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The Honolulu Advertiser

Posted on: Sunday, July 20, 2003

Ads haven't boosted Apple market share

By Jon Fortt
Knight Ridder News Service

Ala Moana Apple store assistant manager Donovan Canon shows off one of the popular and comparatively inexpensive iBook laptop computers. Apple reports that half of those who purchase in the company's retail stores are new users of Macintosh computers.

Advertiser library photo

SAN JOSE, Calif. — It has been a year, and the masses aren't switching to Macs.

Last summer, Apple Computer began airing the TV commercials that were supposed to chip away at Microsoft's empire and sell more of its underdog Mac computers. There was the girl who switched to a Mac after her Windows computer ate her homework, the daughter who used her Apple laptop to rescue digital photos on Christmas.

With a year's worth of sales numbers under their belts, three major market research firms show roughly the same thing — Cupertino-based Apple is holding its ground, but the only PC company attracting a lot of switchers is Dell Computer.

The numbers should give the Dell dude something to cheer about. Research firms Gartner Dataquest and IDC show Dell climbing from about 15 percent of the worldwide PC market last summer to 17 percent this spring. Hewlett-Packard was a close second with about 16 percent. Apple stayed between 2 percent and 3 percent. Overall, manufacturers shipped about 133 million PCs in 2002.

"The big deal with Dell has been to gain share. That's been the Dell strategy for some time," Dell spokesman Dwayne Cox said.

According to NPD Techworld, in the U.S. consumer market Round Rock, Texas-based Dell jumped from 30 percent a year ago to 37 percent in May, while Apple hovered between 3 percent and 4 percent.

There are other signs that the numbers are not shifting in Apple's favor. Subscriptions to Macworld, a major magazine for Apple followers, are unchanged at 400,000 compared with last year. Also, Apple said last week that it sold fewer computers this spring than it did a year ago, though it brought in more money because more of those computers were high-end laptops.

Apple said its profit in the quarter ended June 28 fell to $19 million, or 5 cents a share, from $32 million, or 9 cents, a year ago. Sales rose 8.1 percent from $1.43 billion to $1.55 billion, their highest level in 11 quarters.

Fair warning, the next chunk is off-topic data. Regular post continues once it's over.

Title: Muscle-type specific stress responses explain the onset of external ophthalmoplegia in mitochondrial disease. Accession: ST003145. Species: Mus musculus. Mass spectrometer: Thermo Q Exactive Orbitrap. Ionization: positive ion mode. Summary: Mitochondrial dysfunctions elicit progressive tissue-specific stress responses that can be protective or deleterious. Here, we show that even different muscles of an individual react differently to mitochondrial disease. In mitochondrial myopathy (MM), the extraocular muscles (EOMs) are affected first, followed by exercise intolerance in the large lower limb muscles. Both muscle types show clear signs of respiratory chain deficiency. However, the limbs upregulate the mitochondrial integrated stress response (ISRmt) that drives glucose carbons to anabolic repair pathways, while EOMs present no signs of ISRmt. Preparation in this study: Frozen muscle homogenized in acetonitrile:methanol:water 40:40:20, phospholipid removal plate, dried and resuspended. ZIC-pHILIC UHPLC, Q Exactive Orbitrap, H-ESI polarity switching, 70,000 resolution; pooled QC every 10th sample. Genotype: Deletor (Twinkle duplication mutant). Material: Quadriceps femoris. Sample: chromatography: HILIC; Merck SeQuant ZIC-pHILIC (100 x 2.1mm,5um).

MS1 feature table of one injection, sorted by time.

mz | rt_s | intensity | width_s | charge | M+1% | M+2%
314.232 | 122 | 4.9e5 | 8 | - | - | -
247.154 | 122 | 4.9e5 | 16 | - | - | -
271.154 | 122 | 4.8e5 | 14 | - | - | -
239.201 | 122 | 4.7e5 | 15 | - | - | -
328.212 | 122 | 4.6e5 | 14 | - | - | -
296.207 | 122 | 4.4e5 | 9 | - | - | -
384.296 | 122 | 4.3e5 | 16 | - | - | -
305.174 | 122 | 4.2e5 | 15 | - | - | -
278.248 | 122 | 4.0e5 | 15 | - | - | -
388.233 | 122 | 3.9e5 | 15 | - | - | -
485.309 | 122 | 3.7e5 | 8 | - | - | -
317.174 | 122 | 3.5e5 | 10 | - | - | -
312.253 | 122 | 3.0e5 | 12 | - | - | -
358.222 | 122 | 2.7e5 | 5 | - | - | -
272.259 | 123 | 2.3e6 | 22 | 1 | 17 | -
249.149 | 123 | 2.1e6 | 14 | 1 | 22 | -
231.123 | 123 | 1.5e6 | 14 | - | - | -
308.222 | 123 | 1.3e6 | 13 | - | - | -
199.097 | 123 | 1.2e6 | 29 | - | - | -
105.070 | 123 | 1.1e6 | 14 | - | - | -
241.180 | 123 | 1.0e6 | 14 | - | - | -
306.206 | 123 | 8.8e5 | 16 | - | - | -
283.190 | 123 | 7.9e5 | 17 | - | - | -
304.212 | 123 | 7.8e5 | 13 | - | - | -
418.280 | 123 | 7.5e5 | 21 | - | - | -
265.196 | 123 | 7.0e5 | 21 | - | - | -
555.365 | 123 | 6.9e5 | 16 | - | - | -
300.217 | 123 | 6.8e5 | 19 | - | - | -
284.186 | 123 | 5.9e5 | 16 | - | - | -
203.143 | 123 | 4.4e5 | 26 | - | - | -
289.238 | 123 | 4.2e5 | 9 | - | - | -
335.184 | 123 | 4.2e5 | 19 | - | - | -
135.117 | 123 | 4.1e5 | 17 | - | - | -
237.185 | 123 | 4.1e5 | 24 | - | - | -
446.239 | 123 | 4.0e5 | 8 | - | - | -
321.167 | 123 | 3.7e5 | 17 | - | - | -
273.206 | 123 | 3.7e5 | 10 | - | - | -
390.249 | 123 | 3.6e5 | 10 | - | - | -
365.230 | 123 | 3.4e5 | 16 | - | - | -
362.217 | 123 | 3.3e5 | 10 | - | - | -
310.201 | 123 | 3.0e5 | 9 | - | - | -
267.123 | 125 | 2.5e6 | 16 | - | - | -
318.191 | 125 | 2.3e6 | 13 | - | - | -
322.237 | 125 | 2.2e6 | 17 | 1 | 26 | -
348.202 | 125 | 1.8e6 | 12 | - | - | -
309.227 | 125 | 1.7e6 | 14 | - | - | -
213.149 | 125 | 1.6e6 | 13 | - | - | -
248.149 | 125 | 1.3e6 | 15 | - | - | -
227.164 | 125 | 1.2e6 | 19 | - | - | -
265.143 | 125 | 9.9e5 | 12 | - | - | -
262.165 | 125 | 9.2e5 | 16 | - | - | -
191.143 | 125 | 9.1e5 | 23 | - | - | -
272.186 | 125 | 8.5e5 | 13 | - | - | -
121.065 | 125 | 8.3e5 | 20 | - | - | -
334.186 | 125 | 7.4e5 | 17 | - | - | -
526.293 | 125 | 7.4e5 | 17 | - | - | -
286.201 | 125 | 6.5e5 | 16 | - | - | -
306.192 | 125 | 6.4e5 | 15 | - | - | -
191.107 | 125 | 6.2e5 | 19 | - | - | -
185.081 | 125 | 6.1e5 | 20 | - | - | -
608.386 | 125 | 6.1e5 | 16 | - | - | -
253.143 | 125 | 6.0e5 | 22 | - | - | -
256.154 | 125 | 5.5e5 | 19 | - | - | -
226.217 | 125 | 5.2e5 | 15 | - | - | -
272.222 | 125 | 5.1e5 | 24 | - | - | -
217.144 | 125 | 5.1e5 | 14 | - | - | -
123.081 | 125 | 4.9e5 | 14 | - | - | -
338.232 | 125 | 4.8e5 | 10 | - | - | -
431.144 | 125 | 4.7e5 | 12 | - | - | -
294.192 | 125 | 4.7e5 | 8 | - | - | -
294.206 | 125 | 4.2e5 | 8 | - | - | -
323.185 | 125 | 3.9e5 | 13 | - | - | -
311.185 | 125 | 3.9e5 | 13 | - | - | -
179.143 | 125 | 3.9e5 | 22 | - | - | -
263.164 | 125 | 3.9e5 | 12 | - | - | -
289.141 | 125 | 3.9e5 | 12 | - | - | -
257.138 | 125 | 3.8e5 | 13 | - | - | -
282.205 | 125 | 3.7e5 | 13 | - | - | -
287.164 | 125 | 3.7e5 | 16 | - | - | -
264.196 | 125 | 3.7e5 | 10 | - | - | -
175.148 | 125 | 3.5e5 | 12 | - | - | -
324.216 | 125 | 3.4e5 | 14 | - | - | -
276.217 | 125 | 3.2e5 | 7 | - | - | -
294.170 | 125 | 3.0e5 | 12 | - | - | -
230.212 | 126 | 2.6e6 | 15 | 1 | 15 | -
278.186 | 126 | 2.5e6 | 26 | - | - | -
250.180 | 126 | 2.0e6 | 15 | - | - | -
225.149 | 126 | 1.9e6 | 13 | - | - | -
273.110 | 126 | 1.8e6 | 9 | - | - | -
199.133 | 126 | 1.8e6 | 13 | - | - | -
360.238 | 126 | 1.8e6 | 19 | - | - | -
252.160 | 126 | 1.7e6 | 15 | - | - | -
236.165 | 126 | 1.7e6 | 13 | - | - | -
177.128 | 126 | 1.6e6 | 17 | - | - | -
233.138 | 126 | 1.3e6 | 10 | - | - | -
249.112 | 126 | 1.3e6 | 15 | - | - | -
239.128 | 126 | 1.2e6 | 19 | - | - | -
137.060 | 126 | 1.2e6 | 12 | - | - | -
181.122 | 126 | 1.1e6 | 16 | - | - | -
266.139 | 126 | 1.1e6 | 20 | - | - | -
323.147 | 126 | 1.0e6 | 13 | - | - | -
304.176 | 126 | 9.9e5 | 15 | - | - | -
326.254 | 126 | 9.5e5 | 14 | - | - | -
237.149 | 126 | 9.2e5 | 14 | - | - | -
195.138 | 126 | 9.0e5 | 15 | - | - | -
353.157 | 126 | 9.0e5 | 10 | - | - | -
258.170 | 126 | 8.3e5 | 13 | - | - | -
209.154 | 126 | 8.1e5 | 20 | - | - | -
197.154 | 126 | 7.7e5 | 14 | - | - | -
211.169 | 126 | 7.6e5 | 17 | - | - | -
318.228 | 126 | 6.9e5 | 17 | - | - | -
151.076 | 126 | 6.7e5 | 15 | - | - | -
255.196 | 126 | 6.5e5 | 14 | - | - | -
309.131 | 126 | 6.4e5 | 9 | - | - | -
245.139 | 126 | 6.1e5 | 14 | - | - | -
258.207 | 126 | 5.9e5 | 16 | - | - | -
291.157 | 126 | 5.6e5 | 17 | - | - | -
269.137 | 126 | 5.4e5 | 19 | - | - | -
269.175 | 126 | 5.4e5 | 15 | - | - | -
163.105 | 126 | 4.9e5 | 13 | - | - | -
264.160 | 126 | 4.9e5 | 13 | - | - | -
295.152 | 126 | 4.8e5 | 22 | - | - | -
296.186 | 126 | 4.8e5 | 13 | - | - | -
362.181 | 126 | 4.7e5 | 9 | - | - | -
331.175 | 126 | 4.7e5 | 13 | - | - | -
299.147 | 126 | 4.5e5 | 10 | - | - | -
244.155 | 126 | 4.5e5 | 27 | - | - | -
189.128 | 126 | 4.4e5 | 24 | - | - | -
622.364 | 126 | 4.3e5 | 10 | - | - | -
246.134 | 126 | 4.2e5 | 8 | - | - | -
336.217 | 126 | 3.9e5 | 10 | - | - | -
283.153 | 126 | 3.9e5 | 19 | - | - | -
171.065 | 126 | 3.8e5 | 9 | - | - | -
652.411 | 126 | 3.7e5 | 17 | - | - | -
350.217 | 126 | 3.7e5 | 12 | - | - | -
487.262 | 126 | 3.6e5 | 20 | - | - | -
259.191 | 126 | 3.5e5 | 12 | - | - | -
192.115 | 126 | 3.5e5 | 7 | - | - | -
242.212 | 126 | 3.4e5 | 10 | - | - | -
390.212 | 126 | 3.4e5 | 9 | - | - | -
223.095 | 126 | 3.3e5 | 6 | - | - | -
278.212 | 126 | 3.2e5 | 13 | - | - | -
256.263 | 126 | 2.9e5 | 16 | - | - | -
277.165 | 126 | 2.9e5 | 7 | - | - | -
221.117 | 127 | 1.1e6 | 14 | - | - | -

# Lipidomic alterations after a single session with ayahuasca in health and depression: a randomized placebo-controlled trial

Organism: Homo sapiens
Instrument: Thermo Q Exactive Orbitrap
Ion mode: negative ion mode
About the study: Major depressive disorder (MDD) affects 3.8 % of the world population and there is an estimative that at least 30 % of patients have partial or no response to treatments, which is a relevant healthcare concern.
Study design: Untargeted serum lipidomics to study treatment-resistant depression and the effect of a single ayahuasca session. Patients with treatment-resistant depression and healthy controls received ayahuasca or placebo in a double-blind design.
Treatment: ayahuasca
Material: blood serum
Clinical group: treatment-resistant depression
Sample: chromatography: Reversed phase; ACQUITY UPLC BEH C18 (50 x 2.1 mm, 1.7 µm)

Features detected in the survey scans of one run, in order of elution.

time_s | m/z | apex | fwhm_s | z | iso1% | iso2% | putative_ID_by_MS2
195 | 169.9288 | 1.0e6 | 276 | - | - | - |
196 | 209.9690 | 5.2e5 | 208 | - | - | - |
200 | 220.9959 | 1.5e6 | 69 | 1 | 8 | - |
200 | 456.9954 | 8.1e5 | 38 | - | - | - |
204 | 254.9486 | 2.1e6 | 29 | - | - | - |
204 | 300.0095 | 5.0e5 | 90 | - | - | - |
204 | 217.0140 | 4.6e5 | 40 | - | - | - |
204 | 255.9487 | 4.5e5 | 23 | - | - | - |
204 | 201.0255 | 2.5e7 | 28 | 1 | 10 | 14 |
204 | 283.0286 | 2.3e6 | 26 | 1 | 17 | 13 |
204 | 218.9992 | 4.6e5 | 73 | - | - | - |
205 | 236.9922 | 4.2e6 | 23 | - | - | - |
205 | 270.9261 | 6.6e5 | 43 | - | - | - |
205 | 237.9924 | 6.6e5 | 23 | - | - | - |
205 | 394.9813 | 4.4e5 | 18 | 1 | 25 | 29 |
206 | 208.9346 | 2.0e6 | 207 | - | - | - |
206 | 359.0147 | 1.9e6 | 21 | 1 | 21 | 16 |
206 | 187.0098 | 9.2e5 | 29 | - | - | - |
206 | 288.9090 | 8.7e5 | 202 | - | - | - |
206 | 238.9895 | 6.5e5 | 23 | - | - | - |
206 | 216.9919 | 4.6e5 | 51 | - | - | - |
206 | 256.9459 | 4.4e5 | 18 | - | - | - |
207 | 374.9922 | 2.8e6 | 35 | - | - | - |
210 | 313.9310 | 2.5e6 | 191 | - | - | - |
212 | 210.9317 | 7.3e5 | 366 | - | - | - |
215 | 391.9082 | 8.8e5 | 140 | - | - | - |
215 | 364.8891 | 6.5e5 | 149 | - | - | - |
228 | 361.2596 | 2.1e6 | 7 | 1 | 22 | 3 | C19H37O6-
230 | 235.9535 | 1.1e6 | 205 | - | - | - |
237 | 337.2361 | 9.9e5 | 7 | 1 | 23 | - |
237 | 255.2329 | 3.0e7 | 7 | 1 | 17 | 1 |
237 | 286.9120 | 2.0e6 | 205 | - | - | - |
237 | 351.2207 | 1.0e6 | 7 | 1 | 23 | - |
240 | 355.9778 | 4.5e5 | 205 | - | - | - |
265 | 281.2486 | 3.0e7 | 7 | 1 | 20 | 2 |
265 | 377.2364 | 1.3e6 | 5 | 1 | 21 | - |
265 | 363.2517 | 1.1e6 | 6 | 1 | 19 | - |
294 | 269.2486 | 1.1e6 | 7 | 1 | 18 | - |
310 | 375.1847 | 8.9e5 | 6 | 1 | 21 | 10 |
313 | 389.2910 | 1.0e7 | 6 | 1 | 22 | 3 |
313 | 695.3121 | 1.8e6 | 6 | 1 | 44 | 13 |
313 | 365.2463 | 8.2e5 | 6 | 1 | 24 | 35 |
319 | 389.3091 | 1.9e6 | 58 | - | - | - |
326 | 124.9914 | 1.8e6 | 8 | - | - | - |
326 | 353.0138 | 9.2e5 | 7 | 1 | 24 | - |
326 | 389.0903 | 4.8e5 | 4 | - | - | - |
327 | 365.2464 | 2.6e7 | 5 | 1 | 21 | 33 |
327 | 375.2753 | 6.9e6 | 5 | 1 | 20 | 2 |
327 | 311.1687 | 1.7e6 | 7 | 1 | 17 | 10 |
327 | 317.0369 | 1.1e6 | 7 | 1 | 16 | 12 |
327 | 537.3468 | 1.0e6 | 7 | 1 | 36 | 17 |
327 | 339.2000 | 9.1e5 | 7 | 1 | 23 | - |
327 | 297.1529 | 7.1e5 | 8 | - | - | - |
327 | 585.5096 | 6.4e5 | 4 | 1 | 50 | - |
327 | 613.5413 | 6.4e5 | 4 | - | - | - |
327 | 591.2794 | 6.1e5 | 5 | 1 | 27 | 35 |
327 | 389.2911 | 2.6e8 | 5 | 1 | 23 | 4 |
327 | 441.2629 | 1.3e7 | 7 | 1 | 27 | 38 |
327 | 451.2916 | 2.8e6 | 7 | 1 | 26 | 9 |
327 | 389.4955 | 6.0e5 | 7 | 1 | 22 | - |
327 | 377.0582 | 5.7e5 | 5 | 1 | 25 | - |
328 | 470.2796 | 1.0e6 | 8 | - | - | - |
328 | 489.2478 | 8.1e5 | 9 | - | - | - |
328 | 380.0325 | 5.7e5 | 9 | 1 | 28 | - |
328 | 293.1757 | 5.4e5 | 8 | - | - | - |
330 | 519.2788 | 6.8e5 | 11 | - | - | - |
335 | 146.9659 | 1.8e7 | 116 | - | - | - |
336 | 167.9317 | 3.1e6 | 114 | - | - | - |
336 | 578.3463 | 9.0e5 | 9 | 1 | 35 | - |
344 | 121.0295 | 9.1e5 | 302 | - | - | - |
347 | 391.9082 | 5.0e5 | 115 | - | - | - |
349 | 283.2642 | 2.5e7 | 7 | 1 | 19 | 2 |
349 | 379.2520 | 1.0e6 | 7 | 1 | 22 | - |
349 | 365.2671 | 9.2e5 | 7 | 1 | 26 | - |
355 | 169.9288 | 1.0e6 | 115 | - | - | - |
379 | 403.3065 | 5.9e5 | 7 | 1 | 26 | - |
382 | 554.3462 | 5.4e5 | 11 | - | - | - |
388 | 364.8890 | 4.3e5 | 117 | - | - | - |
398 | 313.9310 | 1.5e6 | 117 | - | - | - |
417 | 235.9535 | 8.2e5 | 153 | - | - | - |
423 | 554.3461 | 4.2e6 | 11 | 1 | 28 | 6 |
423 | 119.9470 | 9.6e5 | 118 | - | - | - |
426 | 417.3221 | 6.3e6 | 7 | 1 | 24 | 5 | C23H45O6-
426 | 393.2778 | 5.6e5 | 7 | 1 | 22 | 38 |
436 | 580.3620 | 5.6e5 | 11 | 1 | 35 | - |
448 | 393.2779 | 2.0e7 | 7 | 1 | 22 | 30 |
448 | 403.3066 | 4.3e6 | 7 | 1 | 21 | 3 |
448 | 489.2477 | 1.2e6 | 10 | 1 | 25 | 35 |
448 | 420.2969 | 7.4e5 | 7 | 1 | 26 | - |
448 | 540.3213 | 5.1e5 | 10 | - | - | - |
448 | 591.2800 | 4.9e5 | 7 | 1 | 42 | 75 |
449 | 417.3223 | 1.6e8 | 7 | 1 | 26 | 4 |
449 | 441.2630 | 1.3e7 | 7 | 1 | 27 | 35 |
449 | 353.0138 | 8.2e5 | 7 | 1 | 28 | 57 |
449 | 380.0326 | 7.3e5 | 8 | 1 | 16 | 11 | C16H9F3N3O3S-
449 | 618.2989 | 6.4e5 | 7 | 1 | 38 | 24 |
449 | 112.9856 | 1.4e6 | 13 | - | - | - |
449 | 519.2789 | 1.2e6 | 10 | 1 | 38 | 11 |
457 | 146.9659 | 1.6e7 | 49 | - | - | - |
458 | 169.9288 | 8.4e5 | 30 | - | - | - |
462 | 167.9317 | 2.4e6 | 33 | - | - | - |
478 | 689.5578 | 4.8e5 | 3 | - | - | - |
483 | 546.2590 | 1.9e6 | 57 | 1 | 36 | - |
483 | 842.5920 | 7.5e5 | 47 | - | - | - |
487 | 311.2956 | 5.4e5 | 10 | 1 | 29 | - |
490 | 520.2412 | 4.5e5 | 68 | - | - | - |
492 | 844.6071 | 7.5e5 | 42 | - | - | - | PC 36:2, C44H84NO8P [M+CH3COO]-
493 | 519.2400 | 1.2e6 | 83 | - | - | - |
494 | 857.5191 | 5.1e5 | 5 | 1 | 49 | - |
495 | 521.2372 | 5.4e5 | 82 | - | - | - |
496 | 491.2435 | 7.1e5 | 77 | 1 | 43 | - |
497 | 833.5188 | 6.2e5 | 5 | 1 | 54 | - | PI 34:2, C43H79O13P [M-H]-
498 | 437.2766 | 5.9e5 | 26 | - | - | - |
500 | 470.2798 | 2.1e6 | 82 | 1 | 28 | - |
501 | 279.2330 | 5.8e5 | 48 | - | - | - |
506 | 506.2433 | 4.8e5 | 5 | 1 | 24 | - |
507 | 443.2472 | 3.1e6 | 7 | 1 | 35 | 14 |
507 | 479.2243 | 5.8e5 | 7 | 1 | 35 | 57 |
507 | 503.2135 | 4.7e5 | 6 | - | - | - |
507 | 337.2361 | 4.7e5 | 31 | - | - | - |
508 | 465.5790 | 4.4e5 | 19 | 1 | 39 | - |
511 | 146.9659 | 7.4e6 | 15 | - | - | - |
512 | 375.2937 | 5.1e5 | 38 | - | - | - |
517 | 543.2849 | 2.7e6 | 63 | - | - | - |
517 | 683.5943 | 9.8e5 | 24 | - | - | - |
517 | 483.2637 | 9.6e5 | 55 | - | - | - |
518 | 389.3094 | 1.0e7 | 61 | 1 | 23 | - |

The results of the switcher campaign so far underscore Apple's odd status in the computing industry. Though its image is widely seen as cooler and smarter than its peers, that doesn't always help the company outsell its rivals.

"It's not likely that Apple can do anything to change the structure of the industry," said Steve Baker, analyst at NPD Techworld. "For them to get to 5 or 8 percent market share doesn't seem like something that can happen, given the way the business is going right now."

Windows PCs dominate large businesses, and Apple has little influence there. In the small- and medium-size-business market, customers often buy generic "white box" computers. "Basically, what you end up with is consumers, and some specific professional groups who demand a name-brand product with some specific features," Baker said.

The trend toward standardization is hurting Apple where it traditionally has been stronger — in schools, where information-technology workers are increasingly deciding what computers to buy, despite the protest of Mac-loyal teachers. When Quality Education Data surveyed school districts last fall, 54 percent said their schools used some Macs, while 91 percent said their schools used some Windows PCs. The number of Macs was lower than the year before.

"Apple's market share is declining steadily," said Jeanne Hayes, QED president. "Dell is definitely the leader now both in installed base and in share, because they've moved into the server business as well."

Despite the losses, Hayes said there is hope for Apple to regain its position in education.

"Apple could certainly come back in far less than five years — there's still strong support for them," Hayes said. She related how angry teachers from Minnesota and Wisconsin told her several months ago that they didn't appreciate being forced to switch away from Apple. "A lot of them feel, especially in elementary grades, that they are missing out on something that is very useful for kids."

Chief financial officer Fred Anderson said Apple gained ground in the education market last quarter. Also, pre-orders are strong for its new Power Mac G5 computer.

Outside of the worldwide PC market-share game, some things are looking up for Apple. The iTunes Music Store, Apple's download-only venture, sold 5 million songs last quarter and was close to break-even financial performance. Also, Apple sold 304,000 iPod music players in the quarter, making it Apple's most popular piece of hardware for the quarter, eclipsing even the iMac.

Apple says surveys show half of the people buying Macs from its stores don't own one already.